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Minimally invasive platforms with built-in fluorescence imaging systems have facilitated the widespread implementation of fluorescence guided surgery. The use of fluorescent dyes, such as indocyanine green, have a wide range of applications in gynecologic oncology and have improved the accuracy of lymphatic mapping and identification of sentinel lymph nodes. However, near infrared imaging systems for open surgeries lack portability and mobility due to size and connections of cables and/or mechanical arms between the handheld component and the image processor/monitor, or even because of the need for a connection to the electric power supply.
Given that current guidelines for the management of early stage cervical cancer recommend the open abdominal approach and the aforementioned issues for the fluorescence imaging systems currently available on the market, we conceptualized our homemade device, Easy Light, as a low cost user friendly system for targeted procedures in open surgeries. In brief, this device is an open field handheld wireless fluorescence imaging system for real time visualization of fluorescence in smartphones and tablets that are accessible to many health professionals. The handheld system is a rechargeable device responsible for excitation of the operative field with infrared lighting and for capturing the fluorescence emitted by fluorescent dye, visualized via wi-fi on smartphones and tablets using pre-installed application software (ie, mobile app) (Figure 1).
We next focused our efforts on developing a handheld prototype that could avoid physical connections. Electric and electronic parts were acquired from online markets and assembled into a pistol shaped case. Near infrared excitation was provided with high power light emitting diodes with a lens arranged in a circular way around a wi-fi micro-camera equipped with optical filters. A rechargeable battery was also added to allow up to 6 hours of continuous use. Proof of concept tests were first developed as preclinical experiments, injecting an indocyanine green solution into fresh chicken wings (Figure 2). Thereafter, we performed ex vivo evaluations of fresh surgical specimens removed during robotic surgeries (online supplemental picture 1). Finally, we also developed an early feasibility study (NCT05004623) to evaluate the functionality of our device in a clinical setting, and also to guide future adjustments and improvements. Intraoperative detection of at least one sentinel lymph node was achievable in all five patients recruited to participate (online supplemental video 1), with bilateral detection in two patients (Figure 3).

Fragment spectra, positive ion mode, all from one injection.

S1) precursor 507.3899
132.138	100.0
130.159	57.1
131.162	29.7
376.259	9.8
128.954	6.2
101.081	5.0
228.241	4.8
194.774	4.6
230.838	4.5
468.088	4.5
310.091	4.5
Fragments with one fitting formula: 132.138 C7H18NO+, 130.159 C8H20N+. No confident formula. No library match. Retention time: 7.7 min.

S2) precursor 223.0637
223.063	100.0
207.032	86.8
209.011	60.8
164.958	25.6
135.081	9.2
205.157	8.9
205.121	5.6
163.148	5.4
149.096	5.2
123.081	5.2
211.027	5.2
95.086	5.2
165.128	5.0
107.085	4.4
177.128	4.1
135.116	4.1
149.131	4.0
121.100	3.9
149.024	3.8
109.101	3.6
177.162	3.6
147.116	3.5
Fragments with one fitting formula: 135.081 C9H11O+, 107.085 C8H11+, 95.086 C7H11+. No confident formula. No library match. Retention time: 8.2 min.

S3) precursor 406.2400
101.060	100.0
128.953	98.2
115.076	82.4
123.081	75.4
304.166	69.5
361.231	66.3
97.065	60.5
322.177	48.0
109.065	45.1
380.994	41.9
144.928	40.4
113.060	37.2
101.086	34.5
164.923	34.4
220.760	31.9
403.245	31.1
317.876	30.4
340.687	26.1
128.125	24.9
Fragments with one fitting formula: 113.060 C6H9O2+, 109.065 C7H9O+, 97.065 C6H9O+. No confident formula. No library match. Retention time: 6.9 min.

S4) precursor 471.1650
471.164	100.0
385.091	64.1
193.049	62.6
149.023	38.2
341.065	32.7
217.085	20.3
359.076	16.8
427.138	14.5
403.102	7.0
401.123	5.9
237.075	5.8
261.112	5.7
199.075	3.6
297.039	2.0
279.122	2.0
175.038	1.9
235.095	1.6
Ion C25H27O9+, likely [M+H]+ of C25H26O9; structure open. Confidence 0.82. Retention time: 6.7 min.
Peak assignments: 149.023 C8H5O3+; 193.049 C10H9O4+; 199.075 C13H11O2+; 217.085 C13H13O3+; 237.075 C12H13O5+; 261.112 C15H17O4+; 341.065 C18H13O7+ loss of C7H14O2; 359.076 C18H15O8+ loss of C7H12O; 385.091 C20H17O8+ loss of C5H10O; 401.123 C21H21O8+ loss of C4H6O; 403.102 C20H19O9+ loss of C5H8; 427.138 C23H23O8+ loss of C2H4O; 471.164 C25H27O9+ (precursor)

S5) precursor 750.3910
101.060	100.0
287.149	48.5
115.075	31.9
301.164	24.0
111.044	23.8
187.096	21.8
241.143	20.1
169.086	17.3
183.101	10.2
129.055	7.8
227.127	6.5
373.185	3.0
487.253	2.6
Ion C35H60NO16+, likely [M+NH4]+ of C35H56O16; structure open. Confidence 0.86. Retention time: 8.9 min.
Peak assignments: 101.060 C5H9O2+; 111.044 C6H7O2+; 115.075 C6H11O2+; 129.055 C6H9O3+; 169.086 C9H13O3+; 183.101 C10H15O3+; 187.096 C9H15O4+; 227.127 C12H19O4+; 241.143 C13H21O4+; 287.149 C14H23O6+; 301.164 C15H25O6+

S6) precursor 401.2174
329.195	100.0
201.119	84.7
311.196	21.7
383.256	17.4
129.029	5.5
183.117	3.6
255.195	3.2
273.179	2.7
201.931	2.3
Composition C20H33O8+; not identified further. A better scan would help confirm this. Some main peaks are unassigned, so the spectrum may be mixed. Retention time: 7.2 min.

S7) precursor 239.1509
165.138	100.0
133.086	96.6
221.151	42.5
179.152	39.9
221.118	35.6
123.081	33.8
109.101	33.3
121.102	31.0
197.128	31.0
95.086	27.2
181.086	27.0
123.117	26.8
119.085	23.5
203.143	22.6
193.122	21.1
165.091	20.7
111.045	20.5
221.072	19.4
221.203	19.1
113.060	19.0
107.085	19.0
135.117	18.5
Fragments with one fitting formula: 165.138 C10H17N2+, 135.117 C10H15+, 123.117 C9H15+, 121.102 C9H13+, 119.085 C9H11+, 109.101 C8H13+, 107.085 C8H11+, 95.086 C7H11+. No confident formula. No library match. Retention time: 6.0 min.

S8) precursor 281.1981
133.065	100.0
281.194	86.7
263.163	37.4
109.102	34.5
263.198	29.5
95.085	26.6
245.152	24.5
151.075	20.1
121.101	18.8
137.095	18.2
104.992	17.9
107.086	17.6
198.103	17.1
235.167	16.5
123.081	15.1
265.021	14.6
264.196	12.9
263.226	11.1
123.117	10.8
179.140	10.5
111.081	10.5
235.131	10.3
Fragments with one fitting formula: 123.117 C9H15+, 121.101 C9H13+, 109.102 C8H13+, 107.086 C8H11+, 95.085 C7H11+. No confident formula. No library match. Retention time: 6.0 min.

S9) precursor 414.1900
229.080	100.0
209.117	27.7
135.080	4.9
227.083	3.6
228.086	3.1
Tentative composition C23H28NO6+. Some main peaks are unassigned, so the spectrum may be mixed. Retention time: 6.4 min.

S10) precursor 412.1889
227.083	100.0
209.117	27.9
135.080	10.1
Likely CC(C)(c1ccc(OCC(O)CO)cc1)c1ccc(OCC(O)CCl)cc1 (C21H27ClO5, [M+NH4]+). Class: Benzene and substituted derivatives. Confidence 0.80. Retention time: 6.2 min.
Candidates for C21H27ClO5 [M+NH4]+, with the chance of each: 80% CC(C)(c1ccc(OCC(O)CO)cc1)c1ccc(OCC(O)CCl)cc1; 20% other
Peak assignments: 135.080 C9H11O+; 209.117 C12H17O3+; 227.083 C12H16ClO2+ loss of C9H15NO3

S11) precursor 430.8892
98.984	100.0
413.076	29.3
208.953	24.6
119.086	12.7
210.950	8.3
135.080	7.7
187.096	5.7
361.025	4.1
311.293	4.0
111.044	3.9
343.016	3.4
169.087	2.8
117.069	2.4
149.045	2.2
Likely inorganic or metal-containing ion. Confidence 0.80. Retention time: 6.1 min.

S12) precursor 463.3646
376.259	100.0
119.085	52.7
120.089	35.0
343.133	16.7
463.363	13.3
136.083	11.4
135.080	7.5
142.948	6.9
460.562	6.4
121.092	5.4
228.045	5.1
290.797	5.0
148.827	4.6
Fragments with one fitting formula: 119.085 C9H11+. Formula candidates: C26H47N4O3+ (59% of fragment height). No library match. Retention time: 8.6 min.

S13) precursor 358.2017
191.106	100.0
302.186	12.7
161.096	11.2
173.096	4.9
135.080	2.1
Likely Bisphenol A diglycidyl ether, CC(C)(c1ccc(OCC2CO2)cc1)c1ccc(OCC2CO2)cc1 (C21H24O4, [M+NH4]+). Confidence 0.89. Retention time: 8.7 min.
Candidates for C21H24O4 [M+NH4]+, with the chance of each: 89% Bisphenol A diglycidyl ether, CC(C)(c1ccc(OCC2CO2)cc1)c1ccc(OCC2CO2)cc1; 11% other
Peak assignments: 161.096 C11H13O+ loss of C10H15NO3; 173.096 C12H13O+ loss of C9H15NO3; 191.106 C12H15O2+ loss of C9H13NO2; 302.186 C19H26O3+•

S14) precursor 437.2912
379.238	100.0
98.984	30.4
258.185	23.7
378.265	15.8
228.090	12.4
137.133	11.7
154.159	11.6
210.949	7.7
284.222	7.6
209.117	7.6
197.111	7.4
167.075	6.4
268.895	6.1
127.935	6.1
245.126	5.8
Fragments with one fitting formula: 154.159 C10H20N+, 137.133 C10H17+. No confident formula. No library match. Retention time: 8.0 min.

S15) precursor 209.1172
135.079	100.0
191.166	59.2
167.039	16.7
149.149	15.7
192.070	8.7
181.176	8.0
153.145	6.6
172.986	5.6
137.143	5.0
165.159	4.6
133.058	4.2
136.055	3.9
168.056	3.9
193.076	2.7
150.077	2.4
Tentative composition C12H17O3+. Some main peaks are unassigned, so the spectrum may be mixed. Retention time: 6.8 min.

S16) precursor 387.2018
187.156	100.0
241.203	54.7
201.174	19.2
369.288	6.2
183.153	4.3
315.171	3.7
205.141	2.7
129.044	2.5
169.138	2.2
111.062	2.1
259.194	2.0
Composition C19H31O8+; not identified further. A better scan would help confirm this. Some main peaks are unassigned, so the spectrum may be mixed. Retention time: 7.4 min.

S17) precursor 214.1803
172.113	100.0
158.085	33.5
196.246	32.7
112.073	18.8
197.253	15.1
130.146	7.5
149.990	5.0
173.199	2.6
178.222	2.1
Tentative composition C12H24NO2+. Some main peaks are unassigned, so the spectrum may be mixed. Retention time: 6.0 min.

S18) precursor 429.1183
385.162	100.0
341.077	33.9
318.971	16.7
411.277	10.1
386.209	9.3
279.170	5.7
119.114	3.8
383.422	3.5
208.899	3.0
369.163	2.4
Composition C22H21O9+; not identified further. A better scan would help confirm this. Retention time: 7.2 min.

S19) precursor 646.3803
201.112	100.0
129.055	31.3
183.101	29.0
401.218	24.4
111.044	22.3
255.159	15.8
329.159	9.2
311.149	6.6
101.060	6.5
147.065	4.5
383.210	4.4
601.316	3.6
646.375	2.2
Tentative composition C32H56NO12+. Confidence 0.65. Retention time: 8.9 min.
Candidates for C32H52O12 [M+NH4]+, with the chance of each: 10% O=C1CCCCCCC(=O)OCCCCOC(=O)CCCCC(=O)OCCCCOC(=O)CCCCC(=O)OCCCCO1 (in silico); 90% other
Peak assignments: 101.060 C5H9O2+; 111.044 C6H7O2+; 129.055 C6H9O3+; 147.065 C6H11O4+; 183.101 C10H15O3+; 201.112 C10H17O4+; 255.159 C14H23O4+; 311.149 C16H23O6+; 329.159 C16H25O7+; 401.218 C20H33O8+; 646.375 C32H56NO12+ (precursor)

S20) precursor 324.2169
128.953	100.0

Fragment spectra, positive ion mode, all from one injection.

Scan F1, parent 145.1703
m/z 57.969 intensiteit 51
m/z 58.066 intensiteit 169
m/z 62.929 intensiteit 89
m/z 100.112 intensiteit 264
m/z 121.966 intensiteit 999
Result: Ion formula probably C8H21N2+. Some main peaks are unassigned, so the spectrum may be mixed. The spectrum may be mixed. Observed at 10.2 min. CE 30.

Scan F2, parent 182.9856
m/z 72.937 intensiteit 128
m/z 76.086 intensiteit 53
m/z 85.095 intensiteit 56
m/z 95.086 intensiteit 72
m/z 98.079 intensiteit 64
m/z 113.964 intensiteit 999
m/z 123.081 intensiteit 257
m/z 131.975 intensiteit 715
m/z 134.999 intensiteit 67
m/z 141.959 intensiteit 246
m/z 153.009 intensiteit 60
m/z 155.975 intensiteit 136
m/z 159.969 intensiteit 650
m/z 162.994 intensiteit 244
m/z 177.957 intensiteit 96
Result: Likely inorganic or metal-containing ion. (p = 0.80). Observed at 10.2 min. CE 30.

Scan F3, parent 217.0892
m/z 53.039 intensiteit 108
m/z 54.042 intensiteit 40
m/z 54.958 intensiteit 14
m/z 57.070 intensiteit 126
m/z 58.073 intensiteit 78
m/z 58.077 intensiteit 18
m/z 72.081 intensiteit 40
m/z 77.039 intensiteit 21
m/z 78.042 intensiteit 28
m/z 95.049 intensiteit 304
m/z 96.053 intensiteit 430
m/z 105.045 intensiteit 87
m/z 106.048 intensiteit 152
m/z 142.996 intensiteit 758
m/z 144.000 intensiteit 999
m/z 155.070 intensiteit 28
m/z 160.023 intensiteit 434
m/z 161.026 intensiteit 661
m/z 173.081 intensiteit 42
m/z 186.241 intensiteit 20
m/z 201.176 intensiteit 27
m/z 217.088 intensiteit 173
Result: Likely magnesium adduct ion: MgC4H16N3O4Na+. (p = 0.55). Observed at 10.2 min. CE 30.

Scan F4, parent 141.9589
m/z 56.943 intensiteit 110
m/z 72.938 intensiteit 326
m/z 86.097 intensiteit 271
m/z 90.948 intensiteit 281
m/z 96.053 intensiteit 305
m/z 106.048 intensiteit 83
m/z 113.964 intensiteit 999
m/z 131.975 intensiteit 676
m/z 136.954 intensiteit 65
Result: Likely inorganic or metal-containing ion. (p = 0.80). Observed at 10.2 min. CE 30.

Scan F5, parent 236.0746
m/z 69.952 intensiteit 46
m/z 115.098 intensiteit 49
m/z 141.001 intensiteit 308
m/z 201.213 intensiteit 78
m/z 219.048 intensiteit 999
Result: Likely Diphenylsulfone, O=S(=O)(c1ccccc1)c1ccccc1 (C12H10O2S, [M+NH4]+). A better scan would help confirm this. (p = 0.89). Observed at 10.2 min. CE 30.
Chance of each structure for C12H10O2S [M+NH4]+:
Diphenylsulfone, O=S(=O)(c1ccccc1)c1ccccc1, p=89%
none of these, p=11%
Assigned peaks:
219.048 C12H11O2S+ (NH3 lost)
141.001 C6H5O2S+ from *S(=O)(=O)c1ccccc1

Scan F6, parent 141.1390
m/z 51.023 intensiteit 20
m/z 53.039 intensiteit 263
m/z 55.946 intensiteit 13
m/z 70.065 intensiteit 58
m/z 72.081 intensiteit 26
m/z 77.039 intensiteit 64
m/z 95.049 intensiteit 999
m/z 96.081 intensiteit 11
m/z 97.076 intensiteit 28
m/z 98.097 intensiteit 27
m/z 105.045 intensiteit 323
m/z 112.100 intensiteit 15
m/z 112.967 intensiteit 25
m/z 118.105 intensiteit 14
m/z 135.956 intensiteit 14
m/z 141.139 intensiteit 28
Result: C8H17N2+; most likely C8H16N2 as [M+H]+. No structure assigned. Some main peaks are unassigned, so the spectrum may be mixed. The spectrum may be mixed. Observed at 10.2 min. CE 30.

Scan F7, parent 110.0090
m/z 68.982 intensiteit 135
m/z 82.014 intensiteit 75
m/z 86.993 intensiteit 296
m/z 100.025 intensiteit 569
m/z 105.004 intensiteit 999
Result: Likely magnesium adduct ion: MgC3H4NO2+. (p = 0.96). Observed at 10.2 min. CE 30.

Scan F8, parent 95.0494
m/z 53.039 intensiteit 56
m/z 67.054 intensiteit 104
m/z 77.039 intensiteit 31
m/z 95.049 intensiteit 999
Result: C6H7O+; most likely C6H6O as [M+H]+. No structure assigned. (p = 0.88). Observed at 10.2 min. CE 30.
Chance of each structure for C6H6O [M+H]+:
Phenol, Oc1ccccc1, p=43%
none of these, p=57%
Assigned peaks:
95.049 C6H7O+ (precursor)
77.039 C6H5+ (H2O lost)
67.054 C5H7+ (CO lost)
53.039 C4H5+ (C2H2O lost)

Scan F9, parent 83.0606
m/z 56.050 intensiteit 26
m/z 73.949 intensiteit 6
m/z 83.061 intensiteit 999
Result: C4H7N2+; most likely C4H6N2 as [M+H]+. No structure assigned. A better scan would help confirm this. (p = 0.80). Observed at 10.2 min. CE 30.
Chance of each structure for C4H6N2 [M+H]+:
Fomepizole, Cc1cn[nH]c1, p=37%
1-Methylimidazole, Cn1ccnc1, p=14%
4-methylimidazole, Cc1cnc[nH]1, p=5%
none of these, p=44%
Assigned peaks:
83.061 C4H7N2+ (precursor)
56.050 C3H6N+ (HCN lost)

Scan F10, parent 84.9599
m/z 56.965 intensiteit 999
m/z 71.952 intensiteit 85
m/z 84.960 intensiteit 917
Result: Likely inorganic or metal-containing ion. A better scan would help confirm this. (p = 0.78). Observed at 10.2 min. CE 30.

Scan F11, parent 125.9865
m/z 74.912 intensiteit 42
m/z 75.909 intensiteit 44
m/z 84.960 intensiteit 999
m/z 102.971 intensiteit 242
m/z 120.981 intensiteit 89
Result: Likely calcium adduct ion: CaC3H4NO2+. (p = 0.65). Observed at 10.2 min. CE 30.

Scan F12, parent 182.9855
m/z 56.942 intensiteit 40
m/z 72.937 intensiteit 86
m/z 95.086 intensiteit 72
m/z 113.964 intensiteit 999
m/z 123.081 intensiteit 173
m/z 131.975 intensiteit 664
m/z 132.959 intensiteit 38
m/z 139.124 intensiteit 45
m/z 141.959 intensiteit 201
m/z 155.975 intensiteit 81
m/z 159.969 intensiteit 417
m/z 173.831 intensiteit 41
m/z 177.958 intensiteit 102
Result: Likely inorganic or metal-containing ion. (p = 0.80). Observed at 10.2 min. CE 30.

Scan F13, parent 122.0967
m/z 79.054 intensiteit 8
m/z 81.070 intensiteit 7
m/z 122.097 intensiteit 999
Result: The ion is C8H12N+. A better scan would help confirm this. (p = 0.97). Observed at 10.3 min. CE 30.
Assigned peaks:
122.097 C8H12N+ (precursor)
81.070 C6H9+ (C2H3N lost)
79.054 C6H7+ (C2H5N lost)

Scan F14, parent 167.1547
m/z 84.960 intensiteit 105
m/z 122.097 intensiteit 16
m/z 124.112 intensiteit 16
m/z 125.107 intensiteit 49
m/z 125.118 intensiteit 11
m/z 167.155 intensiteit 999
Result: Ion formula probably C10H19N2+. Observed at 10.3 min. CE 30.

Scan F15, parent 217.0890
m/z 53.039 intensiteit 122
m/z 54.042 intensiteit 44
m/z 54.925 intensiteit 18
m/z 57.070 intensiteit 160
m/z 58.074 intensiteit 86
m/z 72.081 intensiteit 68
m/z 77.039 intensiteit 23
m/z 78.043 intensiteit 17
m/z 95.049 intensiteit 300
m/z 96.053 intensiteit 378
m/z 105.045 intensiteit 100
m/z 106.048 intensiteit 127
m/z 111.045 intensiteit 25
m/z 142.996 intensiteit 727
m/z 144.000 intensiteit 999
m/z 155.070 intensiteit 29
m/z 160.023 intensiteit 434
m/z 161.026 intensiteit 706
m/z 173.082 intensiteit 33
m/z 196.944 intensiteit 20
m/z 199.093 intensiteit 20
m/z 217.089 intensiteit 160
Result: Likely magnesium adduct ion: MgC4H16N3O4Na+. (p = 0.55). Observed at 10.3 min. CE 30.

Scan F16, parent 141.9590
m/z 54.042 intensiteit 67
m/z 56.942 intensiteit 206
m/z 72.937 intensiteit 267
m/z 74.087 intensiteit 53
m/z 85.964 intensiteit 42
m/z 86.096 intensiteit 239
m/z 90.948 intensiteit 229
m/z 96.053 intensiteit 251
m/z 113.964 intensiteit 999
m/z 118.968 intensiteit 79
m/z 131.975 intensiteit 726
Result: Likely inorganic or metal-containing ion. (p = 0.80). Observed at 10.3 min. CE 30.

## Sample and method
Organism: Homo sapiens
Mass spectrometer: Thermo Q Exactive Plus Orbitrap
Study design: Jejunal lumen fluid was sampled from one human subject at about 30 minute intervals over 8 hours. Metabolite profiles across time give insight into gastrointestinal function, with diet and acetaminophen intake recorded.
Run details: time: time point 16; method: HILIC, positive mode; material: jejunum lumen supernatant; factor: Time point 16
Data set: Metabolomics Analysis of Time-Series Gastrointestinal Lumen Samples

We consider that it is important to report this innovative device that may help to disseminate the use of fluorescence lighting for targeted procedures in medicine. At this point, we have already filed a patent in Brazil (BR 10 2021 014051 8) and we are adding improvements to our prototype to initiate a manufacturing process. Finally, we hope our approach may serve as motivation to increase the involvement of surgeons in the process of producing surgical innovations and medical devices.
Patient consent for publication
The study protocol was reviewed by the Ethics Research Committee of IMIP-Instituto de Medicina Integral Professor Fernando Figueira (Reference No CAAE 45814621.5.0000.5201, acceptance protocol No 4.735.768; May 26, 2021) and registered on ClinicalTrials.gov (NCT05004623).
We acknowledge Professor Francisco de AC Barbosa for providing us with the first bottles of indocyanine green that allowed us to start our initial experiments, and Professor Romulo AV Silva for designing an initial pistol shaped case for our device. We also thank Dr Mário R Martins for supporting us during the ex vivo examinations of the fresh surgical specimens removed via minimally invasive robotic surgery, and Dr Vandré CG Carneiro and Dr Diógenes FS Fontão for helping us with patient recruitment during our early feasibility study. Thanks also to residents in general surgery from the Instituto de Medicina Integral Professor Fernando Figueira for helping us with data collection.
Presented at Some data from this study were presented as an oral presentation during the XV Congress of the Brazilian Society of Surgical Oncology (virtual meeting, November 17-20, 2021).
Contributors Study concept and design: all authors, mainly TPB. Device physical set-up and optoelectronics tests: AD. Acquisition of the data: all authors, mainly TPB. Analysis and interpretation of the data: TPB. Drafting of the manuscript: TPB. Critical revision of the manuscript for important intellectual content: ASLG and AD. Administrative support: TPB. Material support: all authors, mainly TPB. Study supervision: TPB and ASLG.
Funding The authors have not declared a specific grant for this research from any funding agency in the public, commercial, or not-for-profit sectors.
Competing interests None declared.
Provenance and peer review Not commissioned; externally peer reviewed.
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